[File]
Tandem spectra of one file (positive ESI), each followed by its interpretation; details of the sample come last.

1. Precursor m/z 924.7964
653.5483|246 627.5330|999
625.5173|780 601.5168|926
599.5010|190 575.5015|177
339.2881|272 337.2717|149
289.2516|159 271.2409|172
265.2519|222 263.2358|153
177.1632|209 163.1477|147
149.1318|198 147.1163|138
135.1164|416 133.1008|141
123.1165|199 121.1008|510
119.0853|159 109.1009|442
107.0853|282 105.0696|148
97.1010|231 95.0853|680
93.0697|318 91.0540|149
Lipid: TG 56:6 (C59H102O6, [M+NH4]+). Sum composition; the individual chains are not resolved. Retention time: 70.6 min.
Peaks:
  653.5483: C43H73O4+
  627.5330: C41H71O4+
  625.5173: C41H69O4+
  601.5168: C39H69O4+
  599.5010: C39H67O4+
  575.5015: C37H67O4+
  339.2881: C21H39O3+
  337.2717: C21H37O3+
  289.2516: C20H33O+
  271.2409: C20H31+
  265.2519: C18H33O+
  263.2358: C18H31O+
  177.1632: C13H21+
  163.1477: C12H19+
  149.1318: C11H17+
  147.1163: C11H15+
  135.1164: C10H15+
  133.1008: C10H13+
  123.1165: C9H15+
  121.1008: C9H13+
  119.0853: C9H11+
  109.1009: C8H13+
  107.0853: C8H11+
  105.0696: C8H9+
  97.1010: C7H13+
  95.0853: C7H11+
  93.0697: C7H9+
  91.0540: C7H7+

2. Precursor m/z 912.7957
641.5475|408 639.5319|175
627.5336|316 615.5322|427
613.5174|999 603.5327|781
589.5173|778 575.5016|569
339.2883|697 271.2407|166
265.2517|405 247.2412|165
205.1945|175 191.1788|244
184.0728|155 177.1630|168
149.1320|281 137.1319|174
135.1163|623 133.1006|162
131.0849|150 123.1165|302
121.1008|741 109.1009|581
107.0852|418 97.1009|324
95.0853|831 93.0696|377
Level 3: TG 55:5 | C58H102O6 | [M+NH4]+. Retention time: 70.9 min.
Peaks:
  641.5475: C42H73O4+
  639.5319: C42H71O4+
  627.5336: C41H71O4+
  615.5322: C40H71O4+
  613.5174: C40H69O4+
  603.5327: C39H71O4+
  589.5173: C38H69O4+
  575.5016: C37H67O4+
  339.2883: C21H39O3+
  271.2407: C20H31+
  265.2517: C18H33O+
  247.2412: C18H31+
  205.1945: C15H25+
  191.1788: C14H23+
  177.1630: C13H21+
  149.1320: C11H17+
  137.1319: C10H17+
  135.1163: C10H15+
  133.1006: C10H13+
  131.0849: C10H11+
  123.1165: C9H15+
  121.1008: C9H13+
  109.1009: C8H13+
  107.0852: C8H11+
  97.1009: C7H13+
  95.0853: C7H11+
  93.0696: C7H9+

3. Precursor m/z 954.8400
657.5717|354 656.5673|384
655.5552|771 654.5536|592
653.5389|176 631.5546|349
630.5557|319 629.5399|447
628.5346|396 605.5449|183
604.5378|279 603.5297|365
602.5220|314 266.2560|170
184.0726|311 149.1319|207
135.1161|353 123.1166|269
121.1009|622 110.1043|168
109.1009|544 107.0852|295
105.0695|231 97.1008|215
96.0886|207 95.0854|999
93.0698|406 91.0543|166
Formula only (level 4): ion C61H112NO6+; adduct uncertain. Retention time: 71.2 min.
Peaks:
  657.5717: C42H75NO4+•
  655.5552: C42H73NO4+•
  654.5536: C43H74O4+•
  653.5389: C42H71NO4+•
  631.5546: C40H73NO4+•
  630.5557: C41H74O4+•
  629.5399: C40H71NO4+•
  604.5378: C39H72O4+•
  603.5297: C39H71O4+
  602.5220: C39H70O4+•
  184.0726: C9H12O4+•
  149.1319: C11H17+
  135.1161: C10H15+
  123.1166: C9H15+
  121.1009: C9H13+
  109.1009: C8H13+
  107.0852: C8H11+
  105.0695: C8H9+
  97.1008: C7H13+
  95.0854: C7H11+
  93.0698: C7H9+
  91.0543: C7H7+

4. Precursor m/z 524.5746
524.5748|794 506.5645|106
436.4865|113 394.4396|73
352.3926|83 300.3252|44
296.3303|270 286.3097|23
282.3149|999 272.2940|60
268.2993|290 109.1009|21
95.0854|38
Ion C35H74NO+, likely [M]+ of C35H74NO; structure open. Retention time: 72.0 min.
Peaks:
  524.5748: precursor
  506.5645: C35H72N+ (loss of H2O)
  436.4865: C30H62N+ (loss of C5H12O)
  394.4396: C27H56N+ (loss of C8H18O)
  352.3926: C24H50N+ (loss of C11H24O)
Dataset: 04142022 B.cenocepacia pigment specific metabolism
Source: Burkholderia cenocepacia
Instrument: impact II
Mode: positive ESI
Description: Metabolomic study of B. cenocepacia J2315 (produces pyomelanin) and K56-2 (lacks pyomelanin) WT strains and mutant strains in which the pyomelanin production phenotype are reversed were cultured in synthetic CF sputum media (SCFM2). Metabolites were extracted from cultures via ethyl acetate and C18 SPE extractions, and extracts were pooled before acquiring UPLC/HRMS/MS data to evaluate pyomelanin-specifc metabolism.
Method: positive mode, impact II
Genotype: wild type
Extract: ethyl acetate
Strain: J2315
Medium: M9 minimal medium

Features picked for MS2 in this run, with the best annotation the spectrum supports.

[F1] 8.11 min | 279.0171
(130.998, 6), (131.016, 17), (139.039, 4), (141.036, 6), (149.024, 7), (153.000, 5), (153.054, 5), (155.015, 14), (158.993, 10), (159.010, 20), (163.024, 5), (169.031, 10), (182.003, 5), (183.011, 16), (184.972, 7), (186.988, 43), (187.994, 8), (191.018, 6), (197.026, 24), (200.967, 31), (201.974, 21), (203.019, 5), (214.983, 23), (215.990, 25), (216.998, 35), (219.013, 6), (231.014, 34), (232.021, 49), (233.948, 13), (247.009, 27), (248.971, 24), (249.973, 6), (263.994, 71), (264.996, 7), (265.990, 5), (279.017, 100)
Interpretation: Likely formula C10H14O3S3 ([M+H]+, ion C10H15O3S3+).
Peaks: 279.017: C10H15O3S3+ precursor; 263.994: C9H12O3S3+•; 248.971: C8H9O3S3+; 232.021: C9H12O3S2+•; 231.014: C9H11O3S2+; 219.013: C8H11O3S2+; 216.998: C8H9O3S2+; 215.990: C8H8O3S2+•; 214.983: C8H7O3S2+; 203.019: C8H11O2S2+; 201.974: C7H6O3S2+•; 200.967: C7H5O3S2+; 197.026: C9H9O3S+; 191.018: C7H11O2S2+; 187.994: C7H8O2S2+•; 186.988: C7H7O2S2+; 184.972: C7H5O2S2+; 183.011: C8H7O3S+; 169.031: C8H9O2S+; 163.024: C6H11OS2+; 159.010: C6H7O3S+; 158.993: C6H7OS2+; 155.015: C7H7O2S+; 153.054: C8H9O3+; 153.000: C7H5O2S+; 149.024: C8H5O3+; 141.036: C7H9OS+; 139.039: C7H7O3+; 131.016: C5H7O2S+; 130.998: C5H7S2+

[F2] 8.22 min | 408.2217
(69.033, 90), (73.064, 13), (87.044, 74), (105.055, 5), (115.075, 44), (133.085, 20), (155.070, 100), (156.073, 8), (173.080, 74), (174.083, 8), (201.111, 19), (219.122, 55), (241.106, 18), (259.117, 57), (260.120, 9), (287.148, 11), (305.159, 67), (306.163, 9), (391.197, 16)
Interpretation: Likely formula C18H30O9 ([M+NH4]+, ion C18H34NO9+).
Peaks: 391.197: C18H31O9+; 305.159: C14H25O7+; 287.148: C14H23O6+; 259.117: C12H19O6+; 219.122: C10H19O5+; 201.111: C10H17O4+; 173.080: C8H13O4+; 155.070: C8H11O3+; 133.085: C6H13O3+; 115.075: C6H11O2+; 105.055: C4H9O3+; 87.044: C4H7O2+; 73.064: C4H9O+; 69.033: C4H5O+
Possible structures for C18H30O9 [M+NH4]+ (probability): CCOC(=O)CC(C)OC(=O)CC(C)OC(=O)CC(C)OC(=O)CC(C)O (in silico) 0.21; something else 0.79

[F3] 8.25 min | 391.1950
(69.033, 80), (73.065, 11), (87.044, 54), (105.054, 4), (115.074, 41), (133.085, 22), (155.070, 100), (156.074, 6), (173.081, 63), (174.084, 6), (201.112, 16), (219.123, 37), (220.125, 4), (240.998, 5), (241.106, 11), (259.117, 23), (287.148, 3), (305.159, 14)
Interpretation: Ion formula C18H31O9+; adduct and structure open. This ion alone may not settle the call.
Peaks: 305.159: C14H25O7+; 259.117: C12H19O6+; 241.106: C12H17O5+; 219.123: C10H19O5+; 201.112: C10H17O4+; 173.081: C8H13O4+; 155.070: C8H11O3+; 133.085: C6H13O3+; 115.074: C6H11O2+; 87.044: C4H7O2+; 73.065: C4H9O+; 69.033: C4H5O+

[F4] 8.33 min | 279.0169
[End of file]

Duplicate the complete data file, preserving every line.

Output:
Tandem spectra of one file (positive ESI), each followed by its interpretation; details of the sample come last.

1. Precursor m/z 924.7964
653.5483|246 627.5330|999
625.5173|780 601.5168|926
599.5010|190 575.5015|177
339.2881|272 337.2717|149
289.2516|159 271.2409|172
265.2519|222 263.2358|153
177.1632|209 163.1477|147
149.1318|198 147.1163|138
135.1164|416 133.1008|141
123.1165|199 121.1008|510
119.0853|159 109.1009|442
107.0853|282 105.0696|148
97.1010|231 95.0853|680
93.0697|318 91.0540|149
Lipid: TG 56:6 (C59H102O6, [M+NH4]+). Sum composition; the individual chains are not resolved. Retention time: 70.6 min.
Peaks:
  653.5483: C43H73O4+
  627.5330: C41H71O4+
  625.5173: C41H69O4+
  601.5168: C39H69O4+
  599.5010: C39H67O4+
  575.5015: C37H67O4+
  339.2881: C21H39O3+
  337.2717: C21H37O3+
  289.2516: C20H33O+
  271.2409: C20H31+
  265.2519: C18H33O+
  263.2358: C18H31O+
  177.1632: C13H21+
  163.1477: C12H19+
  149.1318: C11H17+
  147.1163: C11H15+
  135.1164: C10H15+
  133.1008: C10H13+
  123.1165: C9H15+
  121.1008: C9H13+
  119.0853: C9H11+
  109.1009: C8H13+
  107.0853: C8H11+
  105.0696: C8H9+
  97.1010: C7H13+
  95.0853: C7H11+
  93.0697: C7H9+
  91.0540: C7H7+

2. Precursor m/z 912.7957
641.5475|408 639.5319|175
627.5336|316 615.5322|427
613.5174|999 603.5327|781
589.5173|778 575.5016|569
339.2883|697 271.2407|166
265.2517|405 247.2412|165
205.1945|175 191.1788|244
184.0728|155 177.1630|168
149.1320|281 137.1319|174
135.1163|623 133.1006|162
131.0849|150 123.1165|302
121.1008|741 109.1009|581
107.0852|418 97.1009|324
95.0853|831 93.0696|377
Level 3: TG 55:5 | C58H102O6 | [M+NH4]+. Retention time: 70.9 min.
Peaks:
  641.5475: C42H73O4+
  639.5319: C42H71O4+
  627.5336: C41H71O4+
  615.5322: C40H71O4+
  613.5174: C40H69O4+
  603.5327: C39H71O4+
  589.5173: C38H69O4+
  575.5016: C37H67O4+
  339.2883: C21H39O3+
  271.2407: C20H31+
  265.2517: C18H33O+
  247.2412: C18H31+
  205.1945: C15H25+
  191.1788: C14H23+
  177.1630: C13H21+
  149.1320: C11H17+
  137.1319: C10H17+
  135.1163: C10H15+
  133.1006: C10H13+
  131.0849: C10H11+
  123.1165: C9H15+
  121.1008: C9H13+
  109.1009: C8H13+
  107.0852: C8H11+
  97.1009: C7H13+
  95.0853: C7H11+
  93.0696: C7H9+

3. Precursor m/z 954.8400
657.5717|354 656.5673|384
655.5552|771 654.5536|592
653.5389|176 631.5546|349
630.5557|319 629.5399|447
628.5346|396 605.5449|183
604.5378|279 603.5297|365
602.5220|314 266.2560|170
184.0726|311 149.1319|207
135.1161|353 123.1166|269
121.1009|622 110.1043|168
109.1009|544 107.0852|295
105.0695|231 97.1008|215
96.0886|207 95.0854|999
93.0698|406 91.0543|166
Formula only (level 4): ion C61H112NO6+; adduct uncertain. Retention time: 71.2 min.
Peaks:
  657.5717: C42H75NO4+•
  655.5552: C42H73NO4+•
  654.5536: C43H74O4+•
  653.5389: C42H71NO4+•
  631.5546: C40H73NO4+•
  630.5557: C41H74O4+•
  629.5399: C40H71NO4+•
  604.5378: C39H72O4+•
  603.5297: C39H71O4+
  602.5220: C39H70O4+•
  184.0726: C9H12O4+•
  149.1319: C11H17+
  135.1161: C10H15+
  123.1166: C9H15+
  121.1009: C9H13+
  109.1009: C8H13+
  107.0852: C8H11+
  105.0695: C8H9+
  97.1008: C7H13+
  95.0854: C7H11+
  93.0698: C7H9+
  91.0543: C7H7+

4. Precursor m/z 524.5746
524.5748|794 506.5645|106
436.4865|113 394.4396|73
352.3926|83 300.3252|44
296.3303|270 286.3097|23
282.3149|999 272.2940|60
268.2993|290 109.1009|21
95.0854|38
Ion C35H74NO+, likely [M]+ of C35H74NO; structure open. Retention time: 72.0 min.
Peaks:
  524.5748: precursor
  506.5645: C35H72N+ (loss of H2O)
  436.4865: C30H62N+ (loss of C5H12O)
  394.4396: C27H56N+ (loss of C8H18O)
  352.3926: C24H50N+ (loss of C11H24O)
Dataset: 04142022 B.cenocepacia pigment specific metabolism
Source: Burkholderia cenocepacia
Instrument: impact II
Mode: positive ESI
Description: Metabolomic study of B. cenocepacia J2315 (produces pyomelanin) and K56-2 (lacks pyomelanin) WT strains and mutant strains in which the pyomelanin production phenotype are reversed were cultured in synthetic CF sputum media (SCFM2). Metabolites were extracted from cultures via ethyl acetate and C18 SPE extractions, and extracts were pooled before acquiring UPLC/HRMS/MS data to evaluate pyomelanin-specifc metabolism.
Method: positive mode, impact II
Genotype: wild type
Extract: ethyl acetate
Strain: J2315
Medium: M9 minimal medium

Features picked for MS2 in this run, with the best annotation the spectrum supports.

[F1] 8.11 min | 279.0171
(130.998, 6), (131.016, 17), (139.039, 4), (141.036, 6), (149.024, 7), (153.000, 5), (153.054, 5), (155.015, 14), (158.993, 10), (159.010, 20), (163.024, 5), (169.031, 10), (182.003, 5), (183.011, 16), (184.972, 7), (186.988, 43), (187.994, 8), (191.018, 6), (197.026, 24), (200.967, 31), (201.974, 21), (203.019, 5), (214.983, 23), (215.990, 25), (216.998, 35), (219.013, 6), (231.014, 34), (232.021, 49), (233.948, 13), (247.009, 27), (248.971, 24), (249.973, 6), (263.994, 71), (264.996, 7), (265.990, 5), (279.017, 100)
Interpretation: Likely formula C10H14O3S3 ([M+H]+, ion C10H15O3S3+).
Peaks: 279.017: C10H15O3S3+ precursor; 263.994: C9H12O3S3+•; 248.971: C8H9O3S3+; 232.021: C9H12O3S2+•; 231.014: C9H11O3S2+; 219.013: C8H11O3S2+; 216.998: C8H9O3S2+; 215.990: C8H8O3S2+•; 214.983: C8H7O3S2+; 203.019: C8H11O2S2+; 201.974: C7H6O3S2+•; 200.967: C7H5O3S2+; 197.026: C9H9O3S+; 191.018: C7H11O2S2+; 187.994: C7H8O2S2+•; 186.988: C7H7O2S2+; 184.972: C7H5O2S2+; 183.011: C8H7O3S+; 169.031: C8H9O2S+; 163.024: C6H11OS2+; 159.010: C6H7O3S+; 158.993: C6H7OS2+; 155.015: C7H7O2S+; 153.054: C8H9O3+; 153.000: C7H5O2S+; 149.024: C8H5O3+; 141.036: C7H9OS+; 139.039: C7H7O3+; 131.016: C5H7O2S+; 130.998: C5H7S2+

[F2] 8.22 min | 408.2217
(69.033, 90), (73.064, 13), (87.044, 74), (105.055, 5), (115.075, 44), (133.085, 20), (155.070, 100), (156.073, 8), (173.080, 74), (174.083, 8), (201.111, 19), (219.122, 55), (241.106, 18), (259.117, 57), (260.120, 9), (287.148, 11), (305.159, 67), (306.163, 9), (391.197, 16)
Interpretation: Likely formula C18H30O9 ([M+NH4]+, ion C18H34NO9+).
Peaks: 391.197: C18H31O9+; 305.159: C14H25O7+; 287.148: C14H23O6+; 259.117: C12H19O6+; 219.122: C10H19O5+; 201.111: C10H17O4+; 173.080: C8H13O4+; 155.070: C8H11O3+; 133.085: C6H13O3+; 115.075: C6H11O2+; 105.055: C4H9O3+; 87.044: C4H7O2+; 73.064: C4H9O+; 69.033: C4H5O+
Possible structures for C18H30O9 [M+NH4]+ (probability): CCOC(=O)CC(C)OC(=O)CC(C)OC(=O)CC(C)OC(=O)CC(C)O (in silico) 0.21; something else 0.79

[F3] 8.25 min | 391.1950
(69.033, 80), (73.065, 11), (87.044, 54), (105.054, 4), (115.074, 41), (133.085, 22), (155.070, 100), (156.074, 6), (173.081, 63), (174.084, 6), (201.112, 16), (219.123, 37), (220.125, 4), (240.998, 5), (241.106, 11), (259.117, 23), (287.148, 3), (305.159, 14)
Interpretation: Ion formula C18H31O9+; adduct and structure open. This ion alone may not settle the call.
Peaks: 305.159: C14H25O7+; 259.117: C12H19O6+; 241.106: C12H17O5+; 219.123: C10H19O5+; 201.112: C10H17O4+; 173.081: C8H13O4+; 155.070: C8H11O3+; 133.085: C6H13O3+; 115.074: C6H11O2+; 87.044: C4H7O2+; 73.065: C4H9O+; 69.033: C4H5O+

[F4] 8.33 min | 279.0169